King's Speech reigns over Bafta awards

media captionColin Firth: ''"I like coming here, thank you Bafta''

The King's Speech ruled at the Baftas, winning seven awards including best film and best actor for Colin Firth.

It also won outstanding British film, best original screenplay, supporting acting honours for Helena Bonham Carter and Geoffrey Rush, and best score.

Firth, who also won the best actor Bafta last year for A Single Man, joked: "I like coming here."

Viewing figures for the awards on BBC One were the highest since 2004, with an average of 5.3 million tuning in.

At its peak, the broadcast - shown with a two-hour time delay - was watched by a peak of 5.8 million.

Firth is the first star to win the best actor Bafta two years' running since the late Rod Steiger won back-to-back Baftas for The Pawnbroker in 1967 and In the Heat of the Night in 1968.

Bonham Carter, who plays Queen Elizabeth opposite Firth's King George VI, said: "I'm so used to losing, it's quite a strange feeling to win."

The film is about the friendship that develops between the stammering monarch and his unorthodox speech therapist, played by Rush.

"It's amazing this little film seems to have spoken to the world and I'm deeply moved by that," said its writer David Seidler.

"For a stutterer, a stammerer, to be heard is a wonderful thing."

The film's producers said it could not have been made without the UK Film Council, which is soon to be abolished.

Tanya Seghatchian, head of the UK Film Council's Film Fund, said: "The King's Speech represents a great validation for the UK film industry as a whole and an amazing legacy for the UK Film Council."

The Social Network's stars, Jesse Eisenberg and Andrew Garfield, accepted the best director award on David Fincher's behalf.

The movie, about the creation of social networking phenomenon Facebook, also won Baftas for best adapted screenplay and best editing.

Social Network writer Aaron Sorkin said: "Normally I'd be excited about this, but sitting in the seat in front of me was one of the Beatles."

Sir Paul McCartney had presented the best score award.

Ahead of the ceremony, Sorkin said: "It is a huge honour [to be nominated]. If you're an American writer, what you really want to be is a British writer and this is as close as I'll get."

Natalie Portman, whose pregnancy stopped her flying to the UK for the ceremony, won best actress for her portrayal of a tortured ballerina in Black Swan.

Director Darren Aronofsky praised her dedication to the role as he accepted the prize on her behalf.

But it was a largely disappointing night for the film, which had garnered 12 nominations in all.

image captionBonham Carter stars opposite Colin Firth playing his supportive wife

Rush was not there either to collect his supporting actor award due to stage commitments in New York.

In her acceptance speech, Bonham Carter thanked the royal family.

"I think I should thank the royal family frankly, because they've done wonders for my career.

"I seem to be playing queens with ever decreasing headsizes," joked the actress, who also played the large-domed Red Queen in Alice in Wonderland.

The King's Speech also won best original score.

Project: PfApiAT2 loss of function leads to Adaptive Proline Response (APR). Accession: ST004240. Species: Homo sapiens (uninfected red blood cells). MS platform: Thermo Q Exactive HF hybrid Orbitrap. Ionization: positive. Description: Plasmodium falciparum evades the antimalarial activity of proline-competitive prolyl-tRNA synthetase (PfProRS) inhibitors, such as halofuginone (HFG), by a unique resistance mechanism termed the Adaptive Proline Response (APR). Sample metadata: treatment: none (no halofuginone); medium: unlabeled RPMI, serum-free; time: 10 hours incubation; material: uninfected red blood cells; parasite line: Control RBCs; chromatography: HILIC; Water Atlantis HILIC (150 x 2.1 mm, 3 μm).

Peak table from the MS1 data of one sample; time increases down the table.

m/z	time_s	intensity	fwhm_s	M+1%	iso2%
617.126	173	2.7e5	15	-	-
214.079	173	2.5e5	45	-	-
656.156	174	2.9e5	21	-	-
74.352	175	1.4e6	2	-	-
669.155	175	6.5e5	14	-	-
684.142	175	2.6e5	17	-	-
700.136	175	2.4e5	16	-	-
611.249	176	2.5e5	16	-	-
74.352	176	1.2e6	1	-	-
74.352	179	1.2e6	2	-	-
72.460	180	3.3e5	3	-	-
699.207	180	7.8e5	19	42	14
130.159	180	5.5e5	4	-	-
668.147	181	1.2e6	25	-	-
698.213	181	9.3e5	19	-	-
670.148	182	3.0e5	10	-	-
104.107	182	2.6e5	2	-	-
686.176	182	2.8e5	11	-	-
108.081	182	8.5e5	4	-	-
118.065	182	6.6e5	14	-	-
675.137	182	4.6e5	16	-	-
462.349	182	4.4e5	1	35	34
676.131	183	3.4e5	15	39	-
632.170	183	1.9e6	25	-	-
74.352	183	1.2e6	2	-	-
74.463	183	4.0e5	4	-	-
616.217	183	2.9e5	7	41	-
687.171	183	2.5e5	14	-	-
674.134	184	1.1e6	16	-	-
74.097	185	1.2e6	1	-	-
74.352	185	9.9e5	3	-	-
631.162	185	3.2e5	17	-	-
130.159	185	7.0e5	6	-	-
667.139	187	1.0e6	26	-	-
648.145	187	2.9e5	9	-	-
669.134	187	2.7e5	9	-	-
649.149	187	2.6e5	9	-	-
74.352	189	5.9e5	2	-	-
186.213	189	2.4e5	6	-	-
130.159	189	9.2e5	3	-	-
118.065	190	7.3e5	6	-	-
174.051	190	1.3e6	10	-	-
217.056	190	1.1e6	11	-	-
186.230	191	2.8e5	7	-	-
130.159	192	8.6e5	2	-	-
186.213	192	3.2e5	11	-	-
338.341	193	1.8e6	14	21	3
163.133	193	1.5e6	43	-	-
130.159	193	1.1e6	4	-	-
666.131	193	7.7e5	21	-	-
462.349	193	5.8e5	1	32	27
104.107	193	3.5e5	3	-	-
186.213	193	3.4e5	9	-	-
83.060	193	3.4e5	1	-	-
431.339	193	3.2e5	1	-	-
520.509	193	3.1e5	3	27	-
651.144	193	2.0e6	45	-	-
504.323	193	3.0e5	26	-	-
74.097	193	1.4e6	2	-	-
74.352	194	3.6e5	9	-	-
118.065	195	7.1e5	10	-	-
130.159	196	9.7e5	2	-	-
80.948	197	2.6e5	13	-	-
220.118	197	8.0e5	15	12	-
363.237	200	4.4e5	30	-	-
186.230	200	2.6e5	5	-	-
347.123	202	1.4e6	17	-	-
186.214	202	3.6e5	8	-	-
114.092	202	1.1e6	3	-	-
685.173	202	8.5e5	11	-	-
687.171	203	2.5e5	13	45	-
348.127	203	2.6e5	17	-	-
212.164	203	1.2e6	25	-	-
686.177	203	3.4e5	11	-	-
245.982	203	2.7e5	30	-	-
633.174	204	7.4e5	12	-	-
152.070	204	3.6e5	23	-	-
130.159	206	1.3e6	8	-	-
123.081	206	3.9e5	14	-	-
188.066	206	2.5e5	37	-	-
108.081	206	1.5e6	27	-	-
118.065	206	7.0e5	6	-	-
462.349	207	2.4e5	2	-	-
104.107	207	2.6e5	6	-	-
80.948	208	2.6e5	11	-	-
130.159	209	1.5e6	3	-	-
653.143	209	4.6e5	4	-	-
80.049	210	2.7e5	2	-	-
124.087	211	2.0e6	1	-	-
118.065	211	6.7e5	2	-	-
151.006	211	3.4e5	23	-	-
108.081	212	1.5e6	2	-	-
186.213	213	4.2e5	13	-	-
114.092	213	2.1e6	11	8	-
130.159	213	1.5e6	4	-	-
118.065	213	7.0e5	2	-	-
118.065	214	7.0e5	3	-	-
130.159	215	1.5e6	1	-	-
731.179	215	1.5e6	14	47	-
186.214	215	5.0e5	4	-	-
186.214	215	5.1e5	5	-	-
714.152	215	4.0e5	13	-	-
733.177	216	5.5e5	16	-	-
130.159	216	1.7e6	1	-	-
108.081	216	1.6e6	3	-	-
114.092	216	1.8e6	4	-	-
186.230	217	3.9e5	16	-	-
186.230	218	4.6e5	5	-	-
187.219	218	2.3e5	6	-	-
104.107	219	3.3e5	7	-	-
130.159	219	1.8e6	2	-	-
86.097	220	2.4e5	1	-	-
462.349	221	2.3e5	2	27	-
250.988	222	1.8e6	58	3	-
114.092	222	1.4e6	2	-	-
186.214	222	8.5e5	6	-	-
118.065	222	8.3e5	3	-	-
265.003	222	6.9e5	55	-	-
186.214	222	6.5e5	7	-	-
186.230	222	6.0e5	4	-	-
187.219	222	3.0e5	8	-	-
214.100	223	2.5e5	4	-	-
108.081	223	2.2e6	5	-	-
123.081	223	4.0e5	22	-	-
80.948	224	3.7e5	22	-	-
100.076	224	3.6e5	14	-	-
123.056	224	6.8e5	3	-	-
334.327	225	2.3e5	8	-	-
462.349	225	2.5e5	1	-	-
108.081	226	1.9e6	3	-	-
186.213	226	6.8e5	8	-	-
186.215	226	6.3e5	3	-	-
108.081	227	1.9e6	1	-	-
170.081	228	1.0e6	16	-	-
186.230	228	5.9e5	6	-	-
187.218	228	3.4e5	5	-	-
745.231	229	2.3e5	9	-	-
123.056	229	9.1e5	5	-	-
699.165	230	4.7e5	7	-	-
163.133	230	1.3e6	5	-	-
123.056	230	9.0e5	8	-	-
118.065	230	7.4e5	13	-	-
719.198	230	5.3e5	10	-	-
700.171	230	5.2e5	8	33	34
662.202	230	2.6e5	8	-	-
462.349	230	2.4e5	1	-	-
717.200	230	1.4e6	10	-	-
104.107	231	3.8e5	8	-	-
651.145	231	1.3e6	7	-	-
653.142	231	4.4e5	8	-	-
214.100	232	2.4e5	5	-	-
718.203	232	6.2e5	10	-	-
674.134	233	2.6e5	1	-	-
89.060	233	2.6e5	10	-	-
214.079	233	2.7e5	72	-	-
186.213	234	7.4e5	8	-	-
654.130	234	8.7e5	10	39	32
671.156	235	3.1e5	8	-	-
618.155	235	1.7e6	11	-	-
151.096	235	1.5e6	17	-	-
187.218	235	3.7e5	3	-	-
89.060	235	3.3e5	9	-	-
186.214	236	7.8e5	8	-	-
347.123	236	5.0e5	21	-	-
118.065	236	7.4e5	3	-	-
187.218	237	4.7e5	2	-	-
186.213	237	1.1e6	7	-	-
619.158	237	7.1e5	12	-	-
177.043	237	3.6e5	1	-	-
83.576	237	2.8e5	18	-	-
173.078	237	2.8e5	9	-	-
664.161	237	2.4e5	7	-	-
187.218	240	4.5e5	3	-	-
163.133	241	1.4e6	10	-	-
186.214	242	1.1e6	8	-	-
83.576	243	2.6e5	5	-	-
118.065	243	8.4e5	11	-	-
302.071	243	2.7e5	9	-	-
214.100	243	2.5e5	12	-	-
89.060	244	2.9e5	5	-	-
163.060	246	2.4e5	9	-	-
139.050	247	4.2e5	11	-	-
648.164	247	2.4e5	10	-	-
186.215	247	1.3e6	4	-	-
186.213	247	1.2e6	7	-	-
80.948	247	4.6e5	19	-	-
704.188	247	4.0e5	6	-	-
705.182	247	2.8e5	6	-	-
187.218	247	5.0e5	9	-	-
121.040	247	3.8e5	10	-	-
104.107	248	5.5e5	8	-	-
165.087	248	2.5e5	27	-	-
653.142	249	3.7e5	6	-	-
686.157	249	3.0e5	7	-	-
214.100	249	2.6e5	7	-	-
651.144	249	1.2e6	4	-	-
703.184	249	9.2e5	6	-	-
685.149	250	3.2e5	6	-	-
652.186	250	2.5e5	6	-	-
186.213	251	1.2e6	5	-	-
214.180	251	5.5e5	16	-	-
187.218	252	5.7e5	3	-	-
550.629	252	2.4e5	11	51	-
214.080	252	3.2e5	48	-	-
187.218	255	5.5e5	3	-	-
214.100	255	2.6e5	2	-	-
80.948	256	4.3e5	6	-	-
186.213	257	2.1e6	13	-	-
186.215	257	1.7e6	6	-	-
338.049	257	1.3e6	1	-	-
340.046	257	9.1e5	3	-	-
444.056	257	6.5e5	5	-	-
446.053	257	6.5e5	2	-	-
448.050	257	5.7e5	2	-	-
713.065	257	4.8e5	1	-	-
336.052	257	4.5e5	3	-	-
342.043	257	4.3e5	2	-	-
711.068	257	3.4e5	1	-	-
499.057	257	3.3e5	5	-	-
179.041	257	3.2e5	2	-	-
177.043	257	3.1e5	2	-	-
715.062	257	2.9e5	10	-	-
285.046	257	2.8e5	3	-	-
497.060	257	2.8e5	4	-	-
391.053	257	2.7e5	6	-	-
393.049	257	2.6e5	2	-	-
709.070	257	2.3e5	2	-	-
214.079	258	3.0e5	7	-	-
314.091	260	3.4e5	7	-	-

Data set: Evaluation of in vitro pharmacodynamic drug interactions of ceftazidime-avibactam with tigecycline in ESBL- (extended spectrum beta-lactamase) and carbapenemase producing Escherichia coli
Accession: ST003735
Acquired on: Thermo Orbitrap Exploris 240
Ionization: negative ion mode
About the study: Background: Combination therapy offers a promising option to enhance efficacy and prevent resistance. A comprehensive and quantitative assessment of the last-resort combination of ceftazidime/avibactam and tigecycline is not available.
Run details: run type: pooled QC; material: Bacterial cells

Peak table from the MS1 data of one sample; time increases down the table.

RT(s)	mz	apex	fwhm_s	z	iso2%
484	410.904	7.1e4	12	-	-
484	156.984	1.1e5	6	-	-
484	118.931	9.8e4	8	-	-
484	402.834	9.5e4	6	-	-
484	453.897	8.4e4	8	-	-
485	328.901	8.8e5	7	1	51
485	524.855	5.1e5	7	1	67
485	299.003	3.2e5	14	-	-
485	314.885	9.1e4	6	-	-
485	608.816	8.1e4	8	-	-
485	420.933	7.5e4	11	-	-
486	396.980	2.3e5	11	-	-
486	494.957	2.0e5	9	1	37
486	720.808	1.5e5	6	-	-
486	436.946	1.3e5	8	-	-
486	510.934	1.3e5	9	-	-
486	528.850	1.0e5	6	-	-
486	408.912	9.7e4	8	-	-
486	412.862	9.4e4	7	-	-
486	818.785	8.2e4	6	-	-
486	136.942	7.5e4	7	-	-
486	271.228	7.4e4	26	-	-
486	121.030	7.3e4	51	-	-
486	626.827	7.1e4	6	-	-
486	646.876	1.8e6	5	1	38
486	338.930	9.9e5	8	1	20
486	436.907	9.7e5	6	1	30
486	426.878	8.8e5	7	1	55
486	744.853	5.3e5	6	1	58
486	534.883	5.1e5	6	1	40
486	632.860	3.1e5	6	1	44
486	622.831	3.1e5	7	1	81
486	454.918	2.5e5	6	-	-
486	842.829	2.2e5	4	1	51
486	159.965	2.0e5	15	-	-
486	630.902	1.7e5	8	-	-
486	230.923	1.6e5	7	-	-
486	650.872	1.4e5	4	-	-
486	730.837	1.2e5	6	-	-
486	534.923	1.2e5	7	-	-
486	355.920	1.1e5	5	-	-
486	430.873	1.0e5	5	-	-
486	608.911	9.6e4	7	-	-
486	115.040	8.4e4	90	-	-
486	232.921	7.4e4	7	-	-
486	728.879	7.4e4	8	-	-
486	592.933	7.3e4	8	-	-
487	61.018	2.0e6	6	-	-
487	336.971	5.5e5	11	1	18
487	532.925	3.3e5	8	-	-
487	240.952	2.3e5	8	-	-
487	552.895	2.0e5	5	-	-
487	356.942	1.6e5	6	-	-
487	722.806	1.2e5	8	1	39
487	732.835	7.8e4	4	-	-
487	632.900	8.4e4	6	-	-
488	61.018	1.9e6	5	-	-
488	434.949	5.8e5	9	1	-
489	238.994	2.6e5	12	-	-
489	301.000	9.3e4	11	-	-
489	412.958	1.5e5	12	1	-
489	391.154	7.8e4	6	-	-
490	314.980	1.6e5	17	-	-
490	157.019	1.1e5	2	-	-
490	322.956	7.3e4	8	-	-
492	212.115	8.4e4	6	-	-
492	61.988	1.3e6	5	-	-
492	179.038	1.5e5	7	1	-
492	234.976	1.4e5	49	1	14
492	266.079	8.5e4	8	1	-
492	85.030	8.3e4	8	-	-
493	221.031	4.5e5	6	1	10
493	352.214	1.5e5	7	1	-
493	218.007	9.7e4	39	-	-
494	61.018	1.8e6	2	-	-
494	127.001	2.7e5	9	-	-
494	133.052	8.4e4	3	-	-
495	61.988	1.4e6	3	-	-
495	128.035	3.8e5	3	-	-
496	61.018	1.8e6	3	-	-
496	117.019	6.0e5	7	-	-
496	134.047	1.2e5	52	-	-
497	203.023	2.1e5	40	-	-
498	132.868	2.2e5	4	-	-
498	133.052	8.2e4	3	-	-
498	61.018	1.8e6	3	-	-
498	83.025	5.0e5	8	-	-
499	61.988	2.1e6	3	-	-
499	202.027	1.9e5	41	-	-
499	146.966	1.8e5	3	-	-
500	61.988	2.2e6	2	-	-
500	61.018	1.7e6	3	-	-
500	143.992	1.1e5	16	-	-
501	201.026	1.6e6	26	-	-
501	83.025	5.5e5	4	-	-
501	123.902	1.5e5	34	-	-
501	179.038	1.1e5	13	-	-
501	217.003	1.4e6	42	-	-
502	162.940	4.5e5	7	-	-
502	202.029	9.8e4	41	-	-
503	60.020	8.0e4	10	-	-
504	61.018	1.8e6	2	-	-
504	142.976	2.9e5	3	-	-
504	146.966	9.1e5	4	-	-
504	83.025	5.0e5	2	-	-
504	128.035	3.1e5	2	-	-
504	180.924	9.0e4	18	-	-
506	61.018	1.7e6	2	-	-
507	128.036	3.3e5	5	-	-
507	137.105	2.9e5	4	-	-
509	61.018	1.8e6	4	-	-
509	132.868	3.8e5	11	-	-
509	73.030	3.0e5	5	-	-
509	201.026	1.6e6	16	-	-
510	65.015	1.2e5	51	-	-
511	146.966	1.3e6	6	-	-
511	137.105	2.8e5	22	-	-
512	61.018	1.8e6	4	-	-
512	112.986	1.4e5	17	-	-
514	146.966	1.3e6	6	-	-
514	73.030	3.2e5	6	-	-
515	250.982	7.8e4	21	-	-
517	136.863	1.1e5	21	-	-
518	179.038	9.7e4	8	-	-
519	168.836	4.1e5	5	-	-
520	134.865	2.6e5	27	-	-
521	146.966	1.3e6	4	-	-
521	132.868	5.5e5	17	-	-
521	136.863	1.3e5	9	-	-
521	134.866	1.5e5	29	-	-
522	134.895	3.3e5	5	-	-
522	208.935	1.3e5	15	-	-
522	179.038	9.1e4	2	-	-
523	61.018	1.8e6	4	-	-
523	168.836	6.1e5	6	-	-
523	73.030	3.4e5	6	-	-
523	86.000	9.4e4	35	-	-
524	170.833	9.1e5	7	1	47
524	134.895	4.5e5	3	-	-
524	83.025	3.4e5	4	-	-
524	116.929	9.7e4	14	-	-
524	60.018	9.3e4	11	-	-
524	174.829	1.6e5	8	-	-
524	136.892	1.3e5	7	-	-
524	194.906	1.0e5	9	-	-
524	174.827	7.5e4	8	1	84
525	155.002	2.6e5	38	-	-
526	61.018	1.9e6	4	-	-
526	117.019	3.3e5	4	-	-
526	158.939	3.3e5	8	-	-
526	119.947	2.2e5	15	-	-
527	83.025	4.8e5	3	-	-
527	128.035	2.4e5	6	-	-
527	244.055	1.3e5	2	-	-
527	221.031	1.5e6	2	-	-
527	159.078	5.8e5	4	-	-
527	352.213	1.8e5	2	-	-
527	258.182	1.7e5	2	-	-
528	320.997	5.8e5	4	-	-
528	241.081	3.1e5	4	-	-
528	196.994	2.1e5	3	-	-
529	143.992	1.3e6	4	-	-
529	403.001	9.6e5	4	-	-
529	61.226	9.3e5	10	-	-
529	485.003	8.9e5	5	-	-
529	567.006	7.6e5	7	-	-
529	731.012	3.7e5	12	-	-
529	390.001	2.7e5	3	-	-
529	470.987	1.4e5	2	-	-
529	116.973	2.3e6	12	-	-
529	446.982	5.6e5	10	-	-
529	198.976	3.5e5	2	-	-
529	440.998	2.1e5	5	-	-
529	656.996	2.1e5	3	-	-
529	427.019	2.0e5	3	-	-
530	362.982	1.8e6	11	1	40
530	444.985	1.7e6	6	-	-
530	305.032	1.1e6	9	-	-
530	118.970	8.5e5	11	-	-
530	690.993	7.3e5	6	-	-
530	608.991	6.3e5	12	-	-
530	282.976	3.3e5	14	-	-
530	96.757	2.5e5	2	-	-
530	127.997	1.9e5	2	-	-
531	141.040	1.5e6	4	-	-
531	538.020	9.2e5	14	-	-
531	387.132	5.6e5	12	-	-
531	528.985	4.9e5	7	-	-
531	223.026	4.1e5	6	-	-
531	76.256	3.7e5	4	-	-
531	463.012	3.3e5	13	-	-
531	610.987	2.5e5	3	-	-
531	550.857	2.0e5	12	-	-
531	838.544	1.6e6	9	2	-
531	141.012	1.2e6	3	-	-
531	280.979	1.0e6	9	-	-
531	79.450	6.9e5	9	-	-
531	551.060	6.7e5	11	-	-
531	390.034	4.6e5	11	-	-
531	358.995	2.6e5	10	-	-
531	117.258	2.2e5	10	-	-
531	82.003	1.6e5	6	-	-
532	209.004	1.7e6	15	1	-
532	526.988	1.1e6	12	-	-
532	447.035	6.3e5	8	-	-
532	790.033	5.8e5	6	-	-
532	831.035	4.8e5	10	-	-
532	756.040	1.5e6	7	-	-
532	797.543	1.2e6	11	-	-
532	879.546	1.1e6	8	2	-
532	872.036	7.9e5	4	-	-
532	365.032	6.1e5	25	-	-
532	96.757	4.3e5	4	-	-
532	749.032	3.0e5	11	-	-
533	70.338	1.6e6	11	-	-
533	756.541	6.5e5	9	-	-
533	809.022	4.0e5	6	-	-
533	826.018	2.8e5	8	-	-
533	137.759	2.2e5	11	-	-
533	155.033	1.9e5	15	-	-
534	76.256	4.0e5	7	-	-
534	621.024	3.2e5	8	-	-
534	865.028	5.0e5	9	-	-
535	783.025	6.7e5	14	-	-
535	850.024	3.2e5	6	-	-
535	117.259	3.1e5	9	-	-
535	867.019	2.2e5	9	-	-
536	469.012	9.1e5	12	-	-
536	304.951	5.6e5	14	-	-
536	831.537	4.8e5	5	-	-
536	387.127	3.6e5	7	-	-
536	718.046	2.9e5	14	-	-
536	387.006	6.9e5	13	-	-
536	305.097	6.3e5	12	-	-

Composer Alexandre Desplat, who also wrote the score for The Queen, joked: "I didn't expect after writing for The Queen to be called for royal duties again."

Unsurprisingly, Toy Story 3 was named best animation feature film.

Best foreign film went to The Girl with the Dragon Tattoo, based on late Swedish crime writer Stieg Larsson's best-selling novel.

Christopher Nolan's Inception picked up three technical prizes for its sound, production design and special effects.

Tom Hardy, who stars in Inception, won Bafta's Rising Star award, voted for by the public, while Roger Deakins won the best cinematography prize for Western remake True Grit.

image captionTim Burton (right) presented Sir Christopher Lee with his award

Chris Morris's satire Four Lions won the outstanding debut prize, though he was not there to collect his award.

Prizes for best make-up and hair and best costumes went to Alice in Wonderland.

Until the River Runs Red, made at the National Film and Television School, won best short film, while the prize for best short animation went to Michael Please's The Eagleman Stag.

Broadcaster Jonathan Ross, host of the event at London's Royal Opera House, opened the evening with a series of quick-fire gags.

He told the Americans in the audience at the Covent Garden venue: "This is pretty much what all of Britain looks like, apart from one street where Ken Loach lives with Mike Leigh in a council flat."

He also promised that controversial Golden Globes host Ricky Gervais would not be allowed into the building.

Firth has already won a Golden Globe and a Screen Actors Guild award for his King's Speech performance, for which he has also received an Oscar nomination.

The 50-year-old was recognised again last week at the London Film Critics' Circle awards.

Danny Boyle's 127 Hours had received eight Bafta nominations but went home empty-handed.

Ahead of the ceremony, Boyle said that it was "very nice to be included".

"I suspect we'll be bridesmaids tonight but there's nothing wrong with bridesmaids," he added.

Harry Potter creator JK Rowling said seeing her books made into films had been "one of the best experiences of my life" as the series was honoured for its outstanding contribution to British Cinema.

And Sir Christopher Lee was honoured with the Academy's prestigious Fellowship, receiving a standing ovation as he took to the stage.

"I'm glad I don't follow in the footsteps of the great Stanley Kubrick, whose award was posthumous," he quipped as he accepted his honour from director Tim Burton.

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